Rich’s vampire romance jumps off the digital page in this delightfully terrifying animated book app.
Nothing about award-winning author Helen Rich is conventional, and she likes it that way. She’s the CEO of Medallion Press and Crixeo and the author of nine books. When she’s not typing, she devotes her time to rescuing animals through her nonprofit On the Wings of Angels, teaching poetry to underserved youth through Triple Threat Mentoring, and training and showing carriage driving horses and ponies. “I’m the only person who fields four-in-hand of horses and the four-in-hand of ponies at the same show,” she proudly admits. Oh, and she’s a Wrigley heiress, but that’s a story for another day.
Her motto? “If there’s a formula, I’m going to defy it. If there’s a rule, I’m going to break it.” It’s no surprise, then, that she deviated from the norm with her vampire romance novella, Angelique, which she wrote exclusively for iPad as an animated book app.
Rich, who was new to the animated book app format, said going digital allowed her to take more creative liberties. Most notably, it allowed her to breathe new life into one of her favorite poems, published in Arabesque, her book of poetry by the same name.
“I had the skeleton; I just had to hang more meat on it,” she told me in an interview for Crixeo.
Angelique tells the story of two lovers, Angelique and Vincent, whose lives are forever changed one harrowing night when a vampire whisks the fair-skinned beauty away and seals her fate as a member of the undead. Now, decades later, they still pine for one another, imagining a world in which they can still be together. If you think you know where this is going, take a seat, because much like its author, Angelique is anything but predictable. Rich’s animated book app takes readers on a dark and twisted ride through the perils of unconditional love.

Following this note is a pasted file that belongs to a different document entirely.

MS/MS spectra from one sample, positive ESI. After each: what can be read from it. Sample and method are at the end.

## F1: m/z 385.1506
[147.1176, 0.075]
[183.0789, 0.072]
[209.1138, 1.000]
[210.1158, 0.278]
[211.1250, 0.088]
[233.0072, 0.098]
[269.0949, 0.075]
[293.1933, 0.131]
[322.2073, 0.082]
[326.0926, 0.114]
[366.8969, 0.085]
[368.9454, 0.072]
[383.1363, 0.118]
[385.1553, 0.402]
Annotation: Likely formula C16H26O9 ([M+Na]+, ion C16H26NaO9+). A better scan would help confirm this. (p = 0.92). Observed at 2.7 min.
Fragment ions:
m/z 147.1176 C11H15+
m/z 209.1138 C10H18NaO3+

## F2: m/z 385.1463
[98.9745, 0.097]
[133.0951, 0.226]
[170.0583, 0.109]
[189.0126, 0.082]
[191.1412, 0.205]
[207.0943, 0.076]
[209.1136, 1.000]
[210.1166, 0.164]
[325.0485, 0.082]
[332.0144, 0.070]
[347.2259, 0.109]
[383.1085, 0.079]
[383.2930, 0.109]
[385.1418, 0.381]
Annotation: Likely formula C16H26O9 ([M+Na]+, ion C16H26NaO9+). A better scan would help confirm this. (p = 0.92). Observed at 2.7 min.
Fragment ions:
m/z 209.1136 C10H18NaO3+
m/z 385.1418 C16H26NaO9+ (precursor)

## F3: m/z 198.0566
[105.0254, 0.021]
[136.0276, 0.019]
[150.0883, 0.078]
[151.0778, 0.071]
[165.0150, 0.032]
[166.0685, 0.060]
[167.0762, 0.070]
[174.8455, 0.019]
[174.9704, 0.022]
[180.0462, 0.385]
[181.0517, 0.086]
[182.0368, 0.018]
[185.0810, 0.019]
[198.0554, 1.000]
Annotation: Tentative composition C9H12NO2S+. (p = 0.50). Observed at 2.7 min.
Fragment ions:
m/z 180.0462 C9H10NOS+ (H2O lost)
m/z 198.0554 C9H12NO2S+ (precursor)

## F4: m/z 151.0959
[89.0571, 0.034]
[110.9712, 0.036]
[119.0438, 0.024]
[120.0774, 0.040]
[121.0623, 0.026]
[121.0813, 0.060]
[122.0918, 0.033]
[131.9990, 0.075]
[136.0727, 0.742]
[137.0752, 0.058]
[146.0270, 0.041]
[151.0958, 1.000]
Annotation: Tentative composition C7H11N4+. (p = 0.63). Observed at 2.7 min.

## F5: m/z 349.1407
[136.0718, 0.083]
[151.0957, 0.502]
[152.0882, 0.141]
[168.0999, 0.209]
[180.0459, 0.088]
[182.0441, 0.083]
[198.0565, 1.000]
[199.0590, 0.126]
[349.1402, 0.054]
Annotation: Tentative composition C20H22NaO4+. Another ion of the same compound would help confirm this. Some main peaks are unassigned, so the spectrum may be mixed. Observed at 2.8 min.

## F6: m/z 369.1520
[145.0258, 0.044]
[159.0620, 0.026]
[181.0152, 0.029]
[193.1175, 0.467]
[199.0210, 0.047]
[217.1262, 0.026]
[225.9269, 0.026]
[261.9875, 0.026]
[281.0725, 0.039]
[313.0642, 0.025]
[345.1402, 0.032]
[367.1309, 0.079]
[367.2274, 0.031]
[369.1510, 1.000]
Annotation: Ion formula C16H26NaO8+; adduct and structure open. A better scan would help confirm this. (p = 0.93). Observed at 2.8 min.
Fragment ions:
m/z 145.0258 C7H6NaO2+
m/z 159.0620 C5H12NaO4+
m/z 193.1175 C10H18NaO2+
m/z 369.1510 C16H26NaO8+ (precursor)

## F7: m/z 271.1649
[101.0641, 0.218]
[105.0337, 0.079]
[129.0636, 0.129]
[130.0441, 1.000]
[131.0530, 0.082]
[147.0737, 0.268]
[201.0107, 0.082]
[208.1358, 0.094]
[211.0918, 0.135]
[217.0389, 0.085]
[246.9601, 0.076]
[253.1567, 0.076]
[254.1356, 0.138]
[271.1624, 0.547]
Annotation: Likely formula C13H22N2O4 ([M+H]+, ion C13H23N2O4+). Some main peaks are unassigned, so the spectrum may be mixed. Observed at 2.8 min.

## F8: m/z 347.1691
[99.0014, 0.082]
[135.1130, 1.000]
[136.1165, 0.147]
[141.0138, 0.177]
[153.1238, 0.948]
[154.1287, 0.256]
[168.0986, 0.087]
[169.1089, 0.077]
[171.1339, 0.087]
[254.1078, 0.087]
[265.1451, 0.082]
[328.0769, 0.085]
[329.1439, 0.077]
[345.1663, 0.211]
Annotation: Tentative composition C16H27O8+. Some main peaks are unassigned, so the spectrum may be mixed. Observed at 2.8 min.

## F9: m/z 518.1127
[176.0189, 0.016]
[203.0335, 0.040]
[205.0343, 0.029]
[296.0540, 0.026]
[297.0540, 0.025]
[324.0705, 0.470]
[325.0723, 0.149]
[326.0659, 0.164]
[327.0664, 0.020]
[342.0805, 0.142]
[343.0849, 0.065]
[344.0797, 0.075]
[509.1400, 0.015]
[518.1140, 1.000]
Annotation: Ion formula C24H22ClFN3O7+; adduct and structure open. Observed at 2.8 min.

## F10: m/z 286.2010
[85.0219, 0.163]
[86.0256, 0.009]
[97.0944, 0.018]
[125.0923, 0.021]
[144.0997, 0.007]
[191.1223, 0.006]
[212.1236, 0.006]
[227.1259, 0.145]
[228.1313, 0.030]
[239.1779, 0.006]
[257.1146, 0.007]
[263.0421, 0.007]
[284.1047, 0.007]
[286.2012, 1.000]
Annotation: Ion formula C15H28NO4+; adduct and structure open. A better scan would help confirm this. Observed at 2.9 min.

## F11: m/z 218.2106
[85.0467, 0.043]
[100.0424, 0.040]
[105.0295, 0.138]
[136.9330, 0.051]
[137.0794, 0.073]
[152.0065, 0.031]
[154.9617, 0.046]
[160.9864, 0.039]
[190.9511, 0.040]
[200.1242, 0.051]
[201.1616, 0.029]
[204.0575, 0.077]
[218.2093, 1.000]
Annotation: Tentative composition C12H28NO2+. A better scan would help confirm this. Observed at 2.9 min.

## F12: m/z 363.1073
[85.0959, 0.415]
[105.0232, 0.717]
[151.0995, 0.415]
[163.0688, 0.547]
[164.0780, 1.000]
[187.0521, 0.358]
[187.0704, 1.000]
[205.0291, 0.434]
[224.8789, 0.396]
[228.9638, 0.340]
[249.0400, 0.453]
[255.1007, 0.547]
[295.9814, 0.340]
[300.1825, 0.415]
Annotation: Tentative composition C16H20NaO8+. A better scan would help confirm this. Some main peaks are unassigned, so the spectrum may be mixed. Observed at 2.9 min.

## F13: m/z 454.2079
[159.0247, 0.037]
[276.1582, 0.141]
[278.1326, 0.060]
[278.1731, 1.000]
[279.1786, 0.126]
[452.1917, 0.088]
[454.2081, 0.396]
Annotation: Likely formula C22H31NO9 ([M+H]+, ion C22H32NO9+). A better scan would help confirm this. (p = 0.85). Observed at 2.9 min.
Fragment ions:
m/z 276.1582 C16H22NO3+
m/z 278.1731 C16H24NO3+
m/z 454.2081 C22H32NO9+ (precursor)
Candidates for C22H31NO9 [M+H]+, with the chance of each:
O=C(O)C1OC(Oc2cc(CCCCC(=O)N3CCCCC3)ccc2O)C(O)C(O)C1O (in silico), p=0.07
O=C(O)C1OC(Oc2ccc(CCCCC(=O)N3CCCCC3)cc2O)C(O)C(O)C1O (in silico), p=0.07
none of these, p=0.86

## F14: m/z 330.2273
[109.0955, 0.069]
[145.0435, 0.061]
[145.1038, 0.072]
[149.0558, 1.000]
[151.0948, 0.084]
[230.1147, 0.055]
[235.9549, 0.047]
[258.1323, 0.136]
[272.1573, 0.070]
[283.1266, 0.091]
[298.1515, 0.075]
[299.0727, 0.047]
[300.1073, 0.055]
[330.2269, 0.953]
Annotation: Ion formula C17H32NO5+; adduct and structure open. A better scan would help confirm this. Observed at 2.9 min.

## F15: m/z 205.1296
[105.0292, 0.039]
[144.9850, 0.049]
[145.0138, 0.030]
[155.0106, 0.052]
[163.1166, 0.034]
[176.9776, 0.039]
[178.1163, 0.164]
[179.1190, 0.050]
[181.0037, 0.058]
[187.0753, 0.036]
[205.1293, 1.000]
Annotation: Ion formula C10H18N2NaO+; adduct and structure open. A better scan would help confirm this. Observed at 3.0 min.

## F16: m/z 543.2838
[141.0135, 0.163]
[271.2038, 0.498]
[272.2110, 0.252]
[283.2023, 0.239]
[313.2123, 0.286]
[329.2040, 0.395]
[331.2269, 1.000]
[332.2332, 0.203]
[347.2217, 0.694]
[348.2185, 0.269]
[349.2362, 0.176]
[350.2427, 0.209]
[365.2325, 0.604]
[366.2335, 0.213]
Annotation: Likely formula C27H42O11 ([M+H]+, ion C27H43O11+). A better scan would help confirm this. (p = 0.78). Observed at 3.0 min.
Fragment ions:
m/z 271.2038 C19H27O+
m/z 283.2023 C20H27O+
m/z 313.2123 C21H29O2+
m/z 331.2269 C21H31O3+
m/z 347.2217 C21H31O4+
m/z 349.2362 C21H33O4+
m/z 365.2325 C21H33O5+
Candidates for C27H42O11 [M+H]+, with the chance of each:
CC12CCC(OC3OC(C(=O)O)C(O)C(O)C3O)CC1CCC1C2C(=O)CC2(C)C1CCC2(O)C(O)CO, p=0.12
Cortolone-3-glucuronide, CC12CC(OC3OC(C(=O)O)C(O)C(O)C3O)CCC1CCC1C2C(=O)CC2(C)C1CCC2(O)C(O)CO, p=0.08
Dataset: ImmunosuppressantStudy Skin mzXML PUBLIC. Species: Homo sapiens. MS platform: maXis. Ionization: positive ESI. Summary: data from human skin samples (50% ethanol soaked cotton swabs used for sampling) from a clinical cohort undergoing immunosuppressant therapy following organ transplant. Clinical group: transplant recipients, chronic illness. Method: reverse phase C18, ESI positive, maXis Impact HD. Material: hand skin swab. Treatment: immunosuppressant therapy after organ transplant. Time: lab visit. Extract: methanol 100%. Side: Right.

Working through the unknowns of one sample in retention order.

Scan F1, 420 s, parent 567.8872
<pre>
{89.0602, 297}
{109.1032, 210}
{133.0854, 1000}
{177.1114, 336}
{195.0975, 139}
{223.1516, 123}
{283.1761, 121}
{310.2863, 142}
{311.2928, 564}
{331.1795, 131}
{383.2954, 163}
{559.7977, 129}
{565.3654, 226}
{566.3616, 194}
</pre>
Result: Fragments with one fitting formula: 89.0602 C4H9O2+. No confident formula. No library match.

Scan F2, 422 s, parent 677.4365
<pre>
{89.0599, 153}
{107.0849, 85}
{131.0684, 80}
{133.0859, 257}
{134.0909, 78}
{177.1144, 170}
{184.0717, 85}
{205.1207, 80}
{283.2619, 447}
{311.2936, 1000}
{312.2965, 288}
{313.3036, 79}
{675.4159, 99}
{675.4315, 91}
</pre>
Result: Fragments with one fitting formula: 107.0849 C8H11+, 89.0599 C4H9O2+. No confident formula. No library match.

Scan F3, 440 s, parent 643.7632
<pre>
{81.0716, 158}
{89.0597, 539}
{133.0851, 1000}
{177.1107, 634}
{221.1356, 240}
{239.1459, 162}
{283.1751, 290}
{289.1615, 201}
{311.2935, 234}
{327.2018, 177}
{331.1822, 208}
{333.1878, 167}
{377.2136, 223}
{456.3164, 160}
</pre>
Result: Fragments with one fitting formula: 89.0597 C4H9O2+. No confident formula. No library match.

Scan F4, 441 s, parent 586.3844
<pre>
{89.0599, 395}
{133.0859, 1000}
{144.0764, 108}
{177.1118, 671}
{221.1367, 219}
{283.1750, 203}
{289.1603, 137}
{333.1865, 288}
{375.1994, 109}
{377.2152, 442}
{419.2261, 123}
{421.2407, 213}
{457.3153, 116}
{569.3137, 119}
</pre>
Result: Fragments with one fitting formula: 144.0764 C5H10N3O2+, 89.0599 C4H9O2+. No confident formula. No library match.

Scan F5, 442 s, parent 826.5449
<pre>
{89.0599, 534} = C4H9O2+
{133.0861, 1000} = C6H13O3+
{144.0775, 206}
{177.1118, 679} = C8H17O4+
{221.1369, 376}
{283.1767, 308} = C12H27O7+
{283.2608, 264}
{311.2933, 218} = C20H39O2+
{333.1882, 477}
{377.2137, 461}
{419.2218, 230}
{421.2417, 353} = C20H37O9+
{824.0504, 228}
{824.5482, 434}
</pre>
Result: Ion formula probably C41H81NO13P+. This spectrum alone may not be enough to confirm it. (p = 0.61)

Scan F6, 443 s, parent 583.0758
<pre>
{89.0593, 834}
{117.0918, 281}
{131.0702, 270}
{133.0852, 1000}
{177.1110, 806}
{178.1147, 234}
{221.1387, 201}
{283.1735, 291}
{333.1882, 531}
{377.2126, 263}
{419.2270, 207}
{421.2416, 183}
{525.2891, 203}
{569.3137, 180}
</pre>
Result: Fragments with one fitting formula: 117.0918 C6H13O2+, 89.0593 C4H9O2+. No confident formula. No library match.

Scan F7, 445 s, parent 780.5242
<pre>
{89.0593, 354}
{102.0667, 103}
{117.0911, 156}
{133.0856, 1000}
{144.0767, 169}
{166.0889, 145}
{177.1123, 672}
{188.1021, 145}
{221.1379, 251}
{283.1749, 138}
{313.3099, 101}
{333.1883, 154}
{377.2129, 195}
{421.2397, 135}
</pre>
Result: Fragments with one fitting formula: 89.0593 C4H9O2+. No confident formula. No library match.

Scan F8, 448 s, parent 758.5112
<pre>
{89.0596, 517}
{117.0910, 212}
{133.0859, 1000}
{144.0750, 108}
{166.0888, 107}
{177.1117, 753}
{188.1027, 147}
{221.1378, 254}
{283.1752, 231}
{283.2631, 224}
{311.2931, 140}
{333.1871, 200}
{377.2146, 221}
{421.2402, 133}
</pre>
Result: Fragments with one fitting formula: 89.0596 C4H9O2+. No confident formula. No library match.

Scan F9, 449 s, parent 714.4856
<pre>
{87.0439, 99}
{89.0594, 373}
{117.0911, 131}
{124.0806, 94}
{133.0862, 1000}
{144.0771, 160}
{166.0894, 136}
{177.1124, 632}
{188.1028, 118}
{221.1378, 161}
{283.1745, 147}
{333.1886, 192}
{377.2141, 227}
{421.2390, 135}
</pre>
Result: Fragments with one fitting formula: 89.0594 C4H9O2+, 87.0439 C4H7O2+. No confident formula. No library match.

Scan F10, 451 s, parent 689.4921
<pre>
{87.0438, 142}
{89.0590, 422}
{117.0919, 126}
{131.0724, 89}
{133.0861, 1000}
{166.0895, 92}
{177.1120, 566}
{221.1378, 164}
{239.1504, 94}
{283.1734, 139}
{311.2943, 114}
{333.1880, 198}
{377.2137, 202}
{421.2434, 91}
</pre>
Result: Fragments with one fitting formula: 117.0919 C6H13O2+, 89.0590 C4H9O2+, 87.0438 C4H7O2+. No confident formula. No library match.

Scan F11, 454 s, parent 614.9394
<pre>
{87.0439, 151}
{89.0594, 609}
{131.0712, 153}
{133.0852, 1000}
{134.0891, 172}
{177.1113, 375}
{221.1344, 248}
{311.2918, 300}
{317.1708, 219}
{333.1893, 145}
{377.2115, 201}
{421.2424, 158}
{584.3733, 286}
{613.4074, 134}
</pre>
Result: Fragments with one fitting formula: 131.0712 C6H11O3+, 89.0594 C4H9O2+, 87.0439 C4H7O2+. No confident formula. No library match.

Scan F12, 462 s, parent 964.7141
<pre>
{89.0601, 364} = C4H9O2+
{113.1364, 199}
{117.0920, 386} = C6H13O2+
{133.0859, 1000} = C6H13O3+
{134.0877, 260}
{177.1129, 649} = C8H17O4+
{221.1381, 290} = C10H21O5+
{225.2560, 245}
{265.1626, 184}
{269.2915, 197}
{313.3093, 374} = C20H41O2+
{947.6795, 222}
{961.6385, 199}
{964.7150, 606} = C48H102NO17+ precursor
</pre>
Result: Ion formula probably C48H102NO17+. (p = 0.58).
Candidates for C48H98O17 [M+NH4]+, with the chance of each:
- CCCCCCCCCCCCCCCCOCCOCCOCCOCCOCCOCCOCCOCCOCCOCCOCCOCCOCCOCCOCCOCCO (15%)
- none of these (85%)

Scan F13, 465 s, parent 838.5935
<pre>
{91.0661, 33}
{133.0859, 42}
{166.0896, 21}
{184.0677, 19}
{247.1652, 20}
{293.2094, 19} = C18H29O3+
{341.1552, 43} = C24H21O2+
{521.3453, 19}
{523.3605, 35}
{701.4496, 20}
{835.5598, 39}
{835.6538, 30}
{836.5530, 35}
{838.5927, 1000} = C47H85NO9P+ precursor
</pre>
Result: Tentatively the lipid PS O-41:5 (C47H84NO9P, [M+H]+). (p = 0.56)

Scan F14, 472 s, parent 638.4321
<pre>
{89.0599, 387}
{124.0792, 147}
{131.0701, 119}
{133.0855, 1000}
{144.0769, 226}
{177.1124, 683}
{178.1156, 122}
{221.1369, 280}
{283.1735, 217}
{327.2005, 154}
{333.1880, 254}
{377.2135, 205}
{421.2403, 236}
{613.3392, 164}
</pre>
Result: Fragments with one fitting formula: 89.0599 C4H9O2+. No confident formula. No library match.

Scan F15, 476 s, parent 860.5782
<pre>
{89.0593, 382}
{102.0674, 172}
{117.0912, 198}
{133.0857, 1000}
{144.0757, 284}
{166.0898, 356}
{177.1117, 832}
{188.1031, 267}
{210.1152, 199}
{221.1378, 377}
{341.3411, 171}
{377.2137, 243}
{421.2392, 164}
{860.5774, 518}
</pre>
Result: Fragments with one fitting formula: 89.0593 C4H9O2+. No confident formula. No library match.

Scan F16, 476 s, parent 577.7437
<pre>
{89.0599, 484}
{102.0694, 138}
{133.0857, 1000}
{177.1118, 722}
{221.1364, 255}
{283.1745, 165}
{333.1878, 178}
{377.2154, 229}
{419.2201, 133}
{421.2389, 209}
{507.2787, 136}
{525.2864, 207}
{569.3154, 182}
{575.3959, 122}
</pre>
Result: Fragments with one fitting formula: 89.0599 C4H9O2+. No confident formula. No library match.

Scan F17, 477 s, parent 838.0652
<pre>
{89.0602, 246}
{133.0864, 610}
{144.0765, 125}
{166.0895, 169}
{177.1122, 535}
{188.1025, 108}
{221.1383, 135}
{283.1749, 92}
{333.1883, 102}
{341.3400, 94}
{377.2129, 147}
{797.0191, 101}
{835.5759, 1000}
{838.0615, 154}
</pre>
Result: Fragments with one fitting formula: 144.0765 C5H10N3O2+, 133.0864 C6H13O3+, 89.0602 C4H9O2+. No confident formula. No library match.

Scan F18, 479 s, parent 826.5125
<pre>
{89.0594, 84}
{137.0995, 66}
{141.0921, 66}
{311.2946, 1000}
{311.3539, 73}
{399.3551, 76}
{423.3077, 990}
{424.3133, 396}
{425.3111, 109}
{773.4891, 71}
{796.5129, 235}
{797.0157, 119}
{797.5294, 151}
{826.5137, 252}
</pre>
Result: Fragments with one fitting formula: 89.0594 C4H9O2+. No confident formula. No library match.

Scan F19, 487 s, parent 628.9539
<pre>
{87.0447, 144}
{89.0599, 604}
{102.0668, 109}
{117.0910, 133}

With the help of gorgeous animated illustrations by Cherif Fortin and Lynn Sanders, Rich’s compelling prose takes readers to a dreary night in Paris with nothing but the glow of the street lights, the occasional click-clack of shoes on cobblestones, and the clinking of glasses in bars to keep the townspeople occupied. (They live around the Belle Époque period on the brink of a scientific revolution, so Netflix, unfortunately, isn’t yet around to keep them busy.) But something sinister lingers in this otherwise tranquil evening: recently, someone has been murdering young men, all of whom have striking physical similarities to one another. Stranger yet is that the killer somehow managed to drain all the blood from each victim.
While the authorities struggle to identify the killer, Vincent, who left the Parisian home he once shared with his gorgeous wife and now studies botany and potions in England, knows the moment he reads the news that Angelique has returned and that he, not these innocent pedestrians, is her true intended victim. He also knows he must make the most difficult decision of his life. Is his desire to be with his beloved more potent than his will to live? And if so, is he willing to return to Paris to do what needs to be done, despite the eternal, irreversible cost?